We loved our dogs, and spent time with them every evening, feeding them, scratching ears and butts, and teaching them dog tricks. But still, all they got was that short time each night, and occasionally we’d take them running with us. A trail run on Turkey necessitated two of the three on the leash. If two were off leash, they would leave to explore the world. We could not find them, but fortunately because of their tags, we’d get a call to come pick them up. One day I came home and found the gate open. Our landlords had come by to cut tree limbs after a winter ice storm and carelessly let our dogs out. The next day we got a call and our dogs were found by some folks a couple miles west. They had two of them—Rocky and Jake. Ginger was never found—we put out posters, and I did some blog posts pleading for anyone to keep an eye out for her. (This was before I was on Facebook.) Both Rocky and Jake howled and cried missing her. It was so sad.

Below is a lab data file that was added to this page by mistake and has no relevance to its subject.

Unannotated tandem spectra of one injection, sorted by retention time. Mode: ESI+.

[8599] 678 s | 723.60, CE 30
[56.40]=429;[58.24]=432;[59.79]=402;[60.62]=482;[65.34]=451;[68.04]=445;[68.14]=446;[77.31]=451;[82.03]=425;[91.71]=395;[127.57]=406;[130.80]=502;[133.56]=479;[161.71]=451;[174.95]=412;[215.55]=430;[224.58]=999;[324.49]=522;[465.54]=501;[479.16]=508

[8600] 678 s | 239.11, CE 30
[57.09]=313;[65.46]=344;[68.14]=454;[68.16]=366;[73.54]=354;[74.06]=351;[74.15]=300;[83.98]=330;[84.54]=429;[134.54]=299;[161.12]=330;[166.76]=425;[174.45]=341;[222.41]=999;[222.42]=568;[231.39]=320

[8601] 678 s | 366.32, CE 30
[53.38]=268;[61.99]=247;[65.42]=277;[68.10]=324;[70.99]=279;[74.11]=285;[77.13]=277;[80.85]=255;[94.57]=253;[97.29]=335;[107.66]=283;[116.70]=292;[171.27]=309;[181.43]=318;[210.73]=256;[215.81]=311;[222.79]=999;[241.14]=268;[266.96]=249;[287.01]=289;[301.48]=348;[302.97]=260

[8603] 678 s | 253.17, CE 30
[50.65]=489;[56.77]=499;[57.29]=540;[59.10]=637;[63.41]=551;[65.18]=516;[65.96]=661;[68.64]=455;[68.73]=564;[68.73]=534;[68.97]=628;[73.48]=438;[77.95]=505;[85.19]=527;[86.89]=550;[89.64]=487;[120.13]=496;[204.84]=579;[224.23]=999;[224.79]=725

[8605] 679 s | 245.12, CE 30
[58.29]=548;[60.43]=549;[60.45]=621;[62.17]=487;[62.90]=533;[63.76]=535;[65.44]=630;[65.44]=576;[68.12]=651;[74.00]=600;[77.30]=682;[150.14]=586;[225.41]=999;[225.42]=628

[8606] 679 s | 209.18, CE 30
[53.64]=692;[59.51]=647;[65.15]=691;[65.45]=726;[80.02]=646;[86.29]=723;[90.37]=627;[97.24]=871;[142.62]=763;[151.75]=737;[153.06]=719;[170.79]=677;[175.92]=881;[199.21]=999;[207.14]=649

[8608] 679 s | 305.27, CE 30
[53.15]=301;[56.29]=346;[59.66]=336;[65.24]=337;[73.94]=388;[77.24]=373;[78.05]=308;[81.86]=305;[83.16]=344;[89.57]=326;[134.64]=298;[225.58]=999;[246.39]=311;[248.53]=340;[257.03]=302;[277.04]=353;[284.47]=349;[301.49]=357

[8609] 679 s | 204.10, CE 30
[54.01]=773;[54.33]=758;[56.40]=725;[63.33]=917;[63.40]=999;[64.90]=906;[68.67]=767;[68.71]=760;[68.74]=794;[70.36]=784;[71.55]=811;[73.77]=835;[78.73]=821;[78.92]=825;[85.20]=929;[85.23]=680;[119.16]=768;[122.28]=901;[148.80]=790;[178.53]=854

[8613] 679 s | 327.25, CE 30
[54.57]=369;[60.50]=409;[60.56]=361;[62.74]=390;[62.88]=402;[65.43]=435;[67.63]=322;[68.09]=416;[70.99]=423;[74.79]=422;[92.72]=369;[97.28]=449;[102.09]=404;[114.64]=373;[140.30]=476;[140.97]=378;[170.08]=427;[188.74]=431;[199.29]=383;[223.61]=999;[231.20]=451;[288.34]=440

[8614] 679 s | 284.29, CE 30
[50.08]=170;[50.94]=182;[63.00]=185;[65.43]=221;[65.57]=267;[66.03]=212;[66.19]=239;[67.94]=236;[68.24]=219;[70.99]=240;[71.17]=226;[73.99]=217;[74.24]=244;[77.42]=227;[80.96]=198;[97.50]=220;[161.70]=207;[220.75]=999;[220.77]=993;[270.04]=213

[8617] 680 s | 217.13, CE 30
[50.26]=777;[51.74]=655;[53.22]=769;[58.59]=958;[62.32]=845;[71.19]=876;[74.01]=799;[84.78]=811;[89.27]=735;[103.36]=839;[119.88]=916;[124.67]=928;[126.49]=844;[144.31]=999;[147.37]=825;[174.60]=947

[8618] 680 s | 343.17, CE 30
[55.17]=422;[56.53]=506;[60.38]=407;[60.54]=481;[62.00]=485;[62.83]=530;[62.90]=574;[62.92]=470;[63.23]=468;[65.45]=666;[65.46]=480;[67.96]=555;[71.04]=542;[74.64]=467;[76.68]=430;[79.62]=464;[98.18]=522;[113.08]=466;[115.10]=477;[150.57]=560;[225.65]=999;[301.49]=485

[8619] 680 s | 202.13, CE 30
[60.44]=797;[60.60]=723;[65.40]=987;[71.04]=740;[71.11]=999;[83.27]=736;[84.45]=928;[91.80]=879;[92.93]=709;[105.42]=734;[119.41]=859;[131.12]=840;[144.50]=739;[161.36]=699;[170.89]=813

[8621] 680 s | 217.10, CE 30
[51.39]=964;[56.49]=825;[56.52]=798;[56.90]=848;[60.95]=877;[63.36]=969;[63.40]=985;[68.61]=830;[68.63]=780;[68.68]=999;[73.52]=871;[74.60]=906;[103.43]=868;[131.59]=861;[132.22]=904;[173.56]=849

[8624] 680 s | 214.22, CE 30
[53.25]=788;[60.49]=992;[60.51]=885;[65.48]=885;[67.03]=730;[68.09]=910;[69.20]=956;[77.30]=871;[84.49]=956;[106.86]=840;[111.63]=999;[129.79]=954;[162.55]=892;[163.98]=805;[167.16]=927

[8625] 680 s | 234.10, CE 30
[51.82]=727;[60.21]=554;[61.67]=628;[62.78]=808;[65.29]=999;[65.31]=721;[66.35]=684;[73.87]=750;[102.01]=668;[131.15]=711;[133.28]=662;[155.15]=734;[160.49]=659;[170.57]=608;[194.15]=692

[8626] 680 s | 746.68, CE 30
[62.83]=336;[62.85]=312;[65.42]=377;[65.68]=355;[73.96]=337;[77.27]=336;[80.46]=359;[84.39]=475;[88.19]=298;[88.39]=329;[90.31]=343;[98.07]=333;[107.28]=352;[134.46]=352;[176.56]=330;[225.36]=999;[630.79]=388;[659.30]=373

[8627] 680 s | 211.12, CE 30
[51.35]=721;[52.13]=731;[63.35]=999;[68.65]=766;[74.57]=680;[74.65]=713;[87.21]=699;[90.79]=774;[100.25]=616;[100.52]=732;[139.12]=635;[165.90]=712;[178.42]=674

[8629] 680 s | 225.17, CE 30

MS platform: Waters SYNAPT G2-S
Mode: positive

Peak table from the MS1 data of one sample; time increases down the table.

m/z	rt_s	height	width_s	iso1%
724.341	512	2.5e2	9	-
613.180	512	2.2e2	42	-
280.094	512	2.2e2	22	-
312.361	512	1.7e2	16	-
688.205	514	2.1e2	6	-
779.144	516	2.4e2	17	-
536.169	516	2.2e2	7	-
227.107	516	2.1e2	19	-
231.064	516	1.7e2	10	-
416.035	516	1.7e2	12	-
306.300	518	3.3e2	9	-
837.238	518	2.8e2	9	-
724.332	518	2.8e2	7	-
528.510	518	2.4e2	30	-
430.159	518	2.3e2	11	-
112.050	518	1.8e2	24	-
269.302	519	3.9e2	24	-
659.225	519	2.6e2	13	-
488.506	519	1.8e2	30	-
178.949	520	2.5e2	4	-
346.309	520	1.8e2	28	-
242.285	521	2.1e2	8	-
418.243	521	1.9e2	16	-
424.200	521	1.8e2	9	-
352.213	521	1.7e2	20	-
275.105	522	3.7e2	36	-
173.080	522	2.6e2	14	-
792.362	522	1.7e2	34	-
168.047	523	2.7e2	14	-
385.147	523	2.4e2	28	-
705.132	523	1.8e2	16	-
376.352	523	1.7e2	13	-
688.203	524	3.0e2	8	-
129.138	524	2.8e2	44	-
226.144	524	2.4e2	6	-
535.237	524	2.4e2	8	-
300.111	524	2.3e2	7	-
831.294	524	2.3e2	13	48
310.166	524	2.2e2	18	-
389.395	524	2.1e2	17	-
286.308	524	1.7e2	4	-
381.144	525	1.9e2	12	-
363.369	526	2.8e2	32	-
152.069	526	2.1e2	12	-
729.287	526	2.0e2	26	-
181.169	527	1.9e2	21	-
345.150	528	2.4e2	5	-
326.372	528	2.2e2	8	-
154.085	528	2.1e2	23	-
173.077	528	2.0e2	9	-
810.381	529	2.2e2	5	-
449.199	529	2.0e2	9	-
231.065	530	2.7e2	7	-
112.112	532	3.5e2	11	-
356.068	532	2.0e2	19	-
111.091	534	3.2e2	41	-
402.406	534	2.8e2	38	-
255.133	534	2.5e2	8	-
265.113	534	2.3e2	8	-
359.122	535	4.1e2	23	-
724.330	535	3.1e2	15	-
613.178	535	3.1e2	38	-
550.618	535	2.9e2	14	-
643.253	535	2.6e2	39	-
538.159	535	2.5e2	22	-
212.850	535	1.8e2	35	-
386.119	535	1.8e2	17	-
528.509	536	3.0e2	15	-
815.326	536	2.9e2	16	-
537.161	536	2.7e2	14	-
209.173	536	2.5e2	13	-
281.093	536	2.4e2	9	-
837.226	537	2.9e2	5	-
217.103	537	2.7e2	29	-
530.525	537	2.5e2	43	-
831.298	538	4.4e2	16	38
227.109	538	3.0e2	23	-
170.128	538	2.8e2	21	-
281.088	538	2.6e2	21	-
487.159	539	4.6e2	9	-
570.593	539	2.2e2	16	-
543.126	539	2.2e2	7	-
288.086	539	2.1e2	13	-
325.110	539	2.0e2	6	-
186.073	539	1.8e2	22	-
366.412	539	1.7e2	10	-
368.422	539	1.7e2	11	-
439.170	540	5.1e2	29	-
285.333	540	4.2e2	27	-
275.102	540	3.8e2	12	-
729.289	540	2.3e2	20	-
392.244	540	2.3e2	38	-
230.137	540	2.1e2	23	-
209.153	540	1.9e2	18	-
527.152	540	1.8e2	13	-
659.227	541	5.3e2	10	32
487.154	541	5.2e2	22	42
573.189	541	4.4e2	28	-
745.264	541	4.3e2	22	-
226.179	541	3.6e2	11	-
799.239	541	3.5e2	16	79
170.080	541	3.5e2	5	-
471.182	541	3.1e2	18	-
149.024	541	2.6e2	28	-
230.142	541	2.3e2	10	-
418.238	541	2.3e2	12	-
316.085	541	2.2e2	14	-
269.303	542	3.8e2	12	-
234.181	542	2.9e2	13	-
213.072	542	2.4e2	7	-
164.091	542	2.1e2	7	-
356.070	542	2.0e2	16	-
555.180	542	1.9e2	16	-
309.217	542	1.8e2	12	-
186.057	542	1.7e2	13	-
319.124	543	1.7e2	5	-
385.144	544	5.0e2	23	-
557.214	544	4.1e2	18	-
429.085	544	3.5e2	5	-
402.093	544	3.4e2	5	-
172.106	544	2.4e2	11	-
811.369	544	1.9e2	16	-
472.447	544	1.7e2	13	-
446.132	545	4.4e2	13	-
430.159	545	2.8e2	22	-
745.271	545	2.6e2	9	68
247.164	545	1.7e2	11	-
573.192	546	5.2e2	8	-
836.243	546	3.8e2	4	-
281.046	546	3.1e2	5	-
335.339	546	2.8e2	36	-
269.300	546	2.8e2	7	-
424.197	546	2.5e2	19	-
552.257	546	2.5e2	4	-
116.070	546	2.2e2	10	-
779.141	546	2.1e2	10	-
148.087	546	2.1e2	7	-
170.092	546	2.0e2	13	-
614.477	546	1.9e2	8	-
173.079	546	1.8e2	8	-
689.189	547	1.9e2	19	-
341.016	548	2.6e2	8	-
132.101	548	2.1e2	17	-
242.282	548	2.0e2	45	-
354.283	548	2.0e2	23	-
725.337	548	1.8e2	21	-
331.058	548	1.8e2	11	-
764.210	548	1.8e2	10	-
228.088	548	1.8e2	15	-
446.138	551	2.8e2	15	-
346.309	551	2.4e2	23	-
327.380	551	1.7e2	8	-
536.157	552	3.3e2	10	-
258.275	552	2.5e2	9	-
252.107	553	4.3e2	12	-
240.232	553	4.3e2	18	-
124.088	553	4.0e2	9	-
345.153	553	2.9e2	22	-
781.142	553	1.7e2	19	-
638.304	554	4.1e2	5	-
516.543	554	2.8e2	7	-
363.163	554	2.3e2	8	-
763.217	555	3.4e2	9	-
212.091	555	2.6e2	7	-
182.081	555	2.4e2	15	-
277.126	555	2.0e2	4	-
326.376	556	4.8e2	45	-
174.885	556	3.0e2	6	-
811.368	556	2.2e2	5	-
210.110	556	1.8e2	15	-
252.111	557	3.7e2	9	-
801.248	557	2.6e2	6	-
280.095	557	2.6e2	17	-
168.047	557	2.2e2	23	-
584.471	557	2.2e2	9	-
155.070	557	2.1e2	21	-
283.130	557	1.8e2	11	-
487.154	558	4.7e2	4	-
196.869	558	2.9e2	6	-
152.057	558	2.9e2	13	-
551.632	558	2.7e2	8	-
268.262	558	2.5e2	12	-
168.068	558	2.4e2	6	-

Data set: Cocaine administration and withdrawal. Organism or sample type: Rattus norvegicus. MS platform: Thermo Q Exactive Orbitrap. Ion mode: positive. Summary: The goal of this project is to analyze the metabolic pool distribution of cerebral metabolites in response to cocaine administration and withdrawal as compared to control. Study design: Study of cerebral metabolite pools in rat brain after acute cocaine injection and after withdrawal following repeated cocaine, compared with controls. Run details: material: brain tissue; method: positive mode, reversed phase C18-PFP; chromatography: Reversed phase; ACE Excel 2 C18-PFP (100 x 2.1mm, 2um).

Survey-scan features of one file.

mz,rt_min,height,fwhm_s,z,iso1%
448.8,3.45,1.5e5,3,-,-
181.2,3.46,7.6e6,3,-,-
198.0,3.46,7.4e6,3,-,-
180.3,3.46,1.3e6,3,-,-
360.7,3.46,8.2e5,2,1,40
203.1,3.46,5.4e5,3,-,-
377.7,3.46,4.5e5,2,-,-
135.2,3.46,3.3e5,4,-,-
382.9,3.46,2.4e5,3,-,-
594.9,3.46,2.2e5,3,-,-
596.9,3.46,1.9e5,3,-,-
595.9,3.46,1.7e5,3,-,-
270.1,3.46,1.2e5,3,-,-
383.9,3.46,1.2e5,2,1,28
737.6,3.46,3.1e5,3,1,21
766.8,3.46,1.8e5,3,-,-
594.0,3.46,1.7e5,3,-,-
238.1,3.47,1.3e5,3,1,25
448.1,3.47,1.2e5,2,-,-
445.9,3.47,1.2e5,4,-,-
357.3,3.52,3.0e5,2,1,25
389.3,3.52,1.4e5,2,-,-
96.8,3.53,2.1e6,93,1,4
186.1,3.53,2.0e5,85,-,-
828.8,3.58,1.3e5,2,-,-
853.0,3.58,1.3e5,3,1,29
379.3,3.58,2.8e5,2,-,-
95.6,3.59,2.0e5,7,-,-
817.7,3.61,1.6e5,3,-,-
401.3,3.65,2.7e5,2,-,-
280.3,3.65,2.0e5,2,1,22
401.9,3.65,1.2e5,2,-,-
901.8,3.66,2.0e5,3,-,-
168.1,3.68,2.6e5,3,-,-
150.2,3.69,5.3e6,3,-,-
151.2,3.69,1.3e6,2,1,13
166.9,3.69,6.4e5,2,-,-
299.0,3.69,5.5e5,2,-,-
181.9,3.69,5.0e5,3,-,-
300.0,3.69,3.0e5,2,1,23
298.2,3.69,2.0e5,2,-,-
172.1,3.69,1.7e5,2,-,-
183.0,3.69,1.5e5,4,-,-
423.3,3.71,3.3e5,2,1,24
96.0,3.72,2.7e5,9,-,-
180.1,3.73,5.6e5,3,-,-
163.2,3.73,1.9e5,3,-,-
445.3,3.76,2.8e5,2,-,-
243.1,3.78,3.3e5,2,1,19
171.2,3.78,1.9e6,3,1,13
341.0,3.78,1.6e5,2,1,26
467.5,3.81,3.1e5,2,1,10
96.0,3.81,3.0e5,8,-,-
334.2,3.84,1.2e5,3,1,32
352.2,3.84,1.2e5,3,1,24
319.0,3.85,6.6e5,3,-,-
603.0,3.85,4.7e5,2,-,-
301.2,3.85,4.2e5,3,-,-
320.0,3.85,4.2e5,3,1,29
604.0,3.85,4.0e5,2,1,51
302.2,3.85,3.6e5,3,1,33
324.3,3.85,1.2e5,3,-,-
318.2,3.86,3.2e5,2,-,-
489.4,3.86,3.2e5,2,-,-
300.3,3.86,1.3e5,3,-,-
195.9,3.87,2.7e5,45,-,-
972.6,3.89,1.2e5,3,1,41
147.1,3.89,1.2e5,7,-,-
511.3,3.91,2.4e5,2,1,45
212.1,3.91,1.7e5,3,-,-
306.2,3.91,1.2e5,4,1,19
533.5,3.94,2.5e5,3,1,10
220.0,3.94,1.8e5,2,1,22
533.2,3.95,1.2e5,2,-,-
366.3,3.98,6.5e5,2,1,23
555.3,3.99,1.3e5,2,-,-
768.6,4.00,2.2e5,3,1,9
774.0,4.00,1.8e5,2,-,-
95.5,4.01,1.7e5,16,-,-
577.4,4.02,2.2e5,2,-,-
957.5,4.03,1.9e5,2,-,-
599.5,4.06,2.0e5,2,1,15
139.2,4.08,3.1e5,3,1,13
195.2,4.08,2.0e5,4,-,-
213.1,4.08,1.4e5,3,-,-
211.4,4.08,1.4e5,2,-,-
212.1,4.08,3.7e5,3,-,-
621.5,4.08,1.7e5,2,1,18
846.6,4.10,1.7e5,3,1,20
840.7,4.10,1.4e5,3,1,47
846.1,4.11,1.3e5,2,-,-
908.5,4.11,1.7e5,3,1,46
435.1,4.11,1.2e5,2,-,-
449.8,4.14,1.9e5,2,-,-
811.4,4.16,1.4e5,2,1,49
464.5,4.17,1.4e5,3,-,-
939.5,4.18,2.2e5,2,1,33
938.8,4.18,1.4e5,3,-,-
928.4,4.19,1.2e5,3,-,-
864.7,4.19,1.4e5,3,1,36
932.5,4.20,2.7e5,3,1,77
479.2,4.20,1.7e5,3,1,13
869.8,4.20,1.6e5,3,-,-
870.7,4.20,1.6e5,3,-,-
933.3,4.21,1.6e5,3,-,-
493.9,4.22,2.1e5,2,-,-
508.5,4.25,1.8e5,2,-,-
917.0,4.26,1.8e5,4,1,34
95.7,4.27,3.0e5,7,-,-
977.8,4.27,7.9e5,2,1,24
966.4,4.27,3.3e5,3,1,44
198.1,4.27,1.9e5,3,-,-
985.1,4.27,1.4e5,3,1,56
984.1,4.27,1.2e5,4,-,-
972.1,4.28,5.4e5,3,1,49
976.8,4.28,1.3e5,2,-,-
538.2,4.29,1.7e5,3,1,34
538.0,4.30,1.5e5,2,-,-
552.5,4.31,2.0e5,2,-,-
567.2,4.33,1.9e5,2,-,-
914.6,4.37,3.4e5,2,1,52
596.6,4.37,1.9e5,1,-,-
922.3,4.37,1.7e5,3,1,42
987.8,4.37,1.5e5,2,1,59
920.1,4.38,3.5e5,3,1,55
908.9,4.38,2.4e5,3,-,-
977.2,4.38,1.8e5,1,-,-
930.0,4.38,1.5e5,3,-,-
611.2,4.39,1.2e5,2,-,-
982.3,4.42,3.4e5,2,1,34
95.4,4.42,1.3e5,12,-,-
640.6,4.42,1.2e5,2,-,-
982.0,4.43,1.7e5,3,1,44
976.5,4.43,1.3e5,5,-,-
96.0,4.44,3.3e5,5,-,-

Rocky had turned into a grumpy old man. Jake was still young and wanted to play, and all Rocky would do is snap at him. Rocky would guard the food and not let Jake eat. We had to make sure Jake got a decent amount to eat each evening. We probably should have spent more time with our dogs—no excuses. Rocky was also slowing down. He used to run long with me, having ran 20 miles a few times, and even 26 miles in the Ouachitas all on trailz. But he limped around after a 3-4 milers. One evening, Rocky was laying down and would hardly even look up, and wouldn’t eat. The next morning we took him to the vet who ran some tests and told us the worst news—he had a cancerous tumor, and had virtually no chance of recovering even with surgery. It was devastating, and we had him put down. It just tore me up, but he was so close to dying anyway that it was the best decision.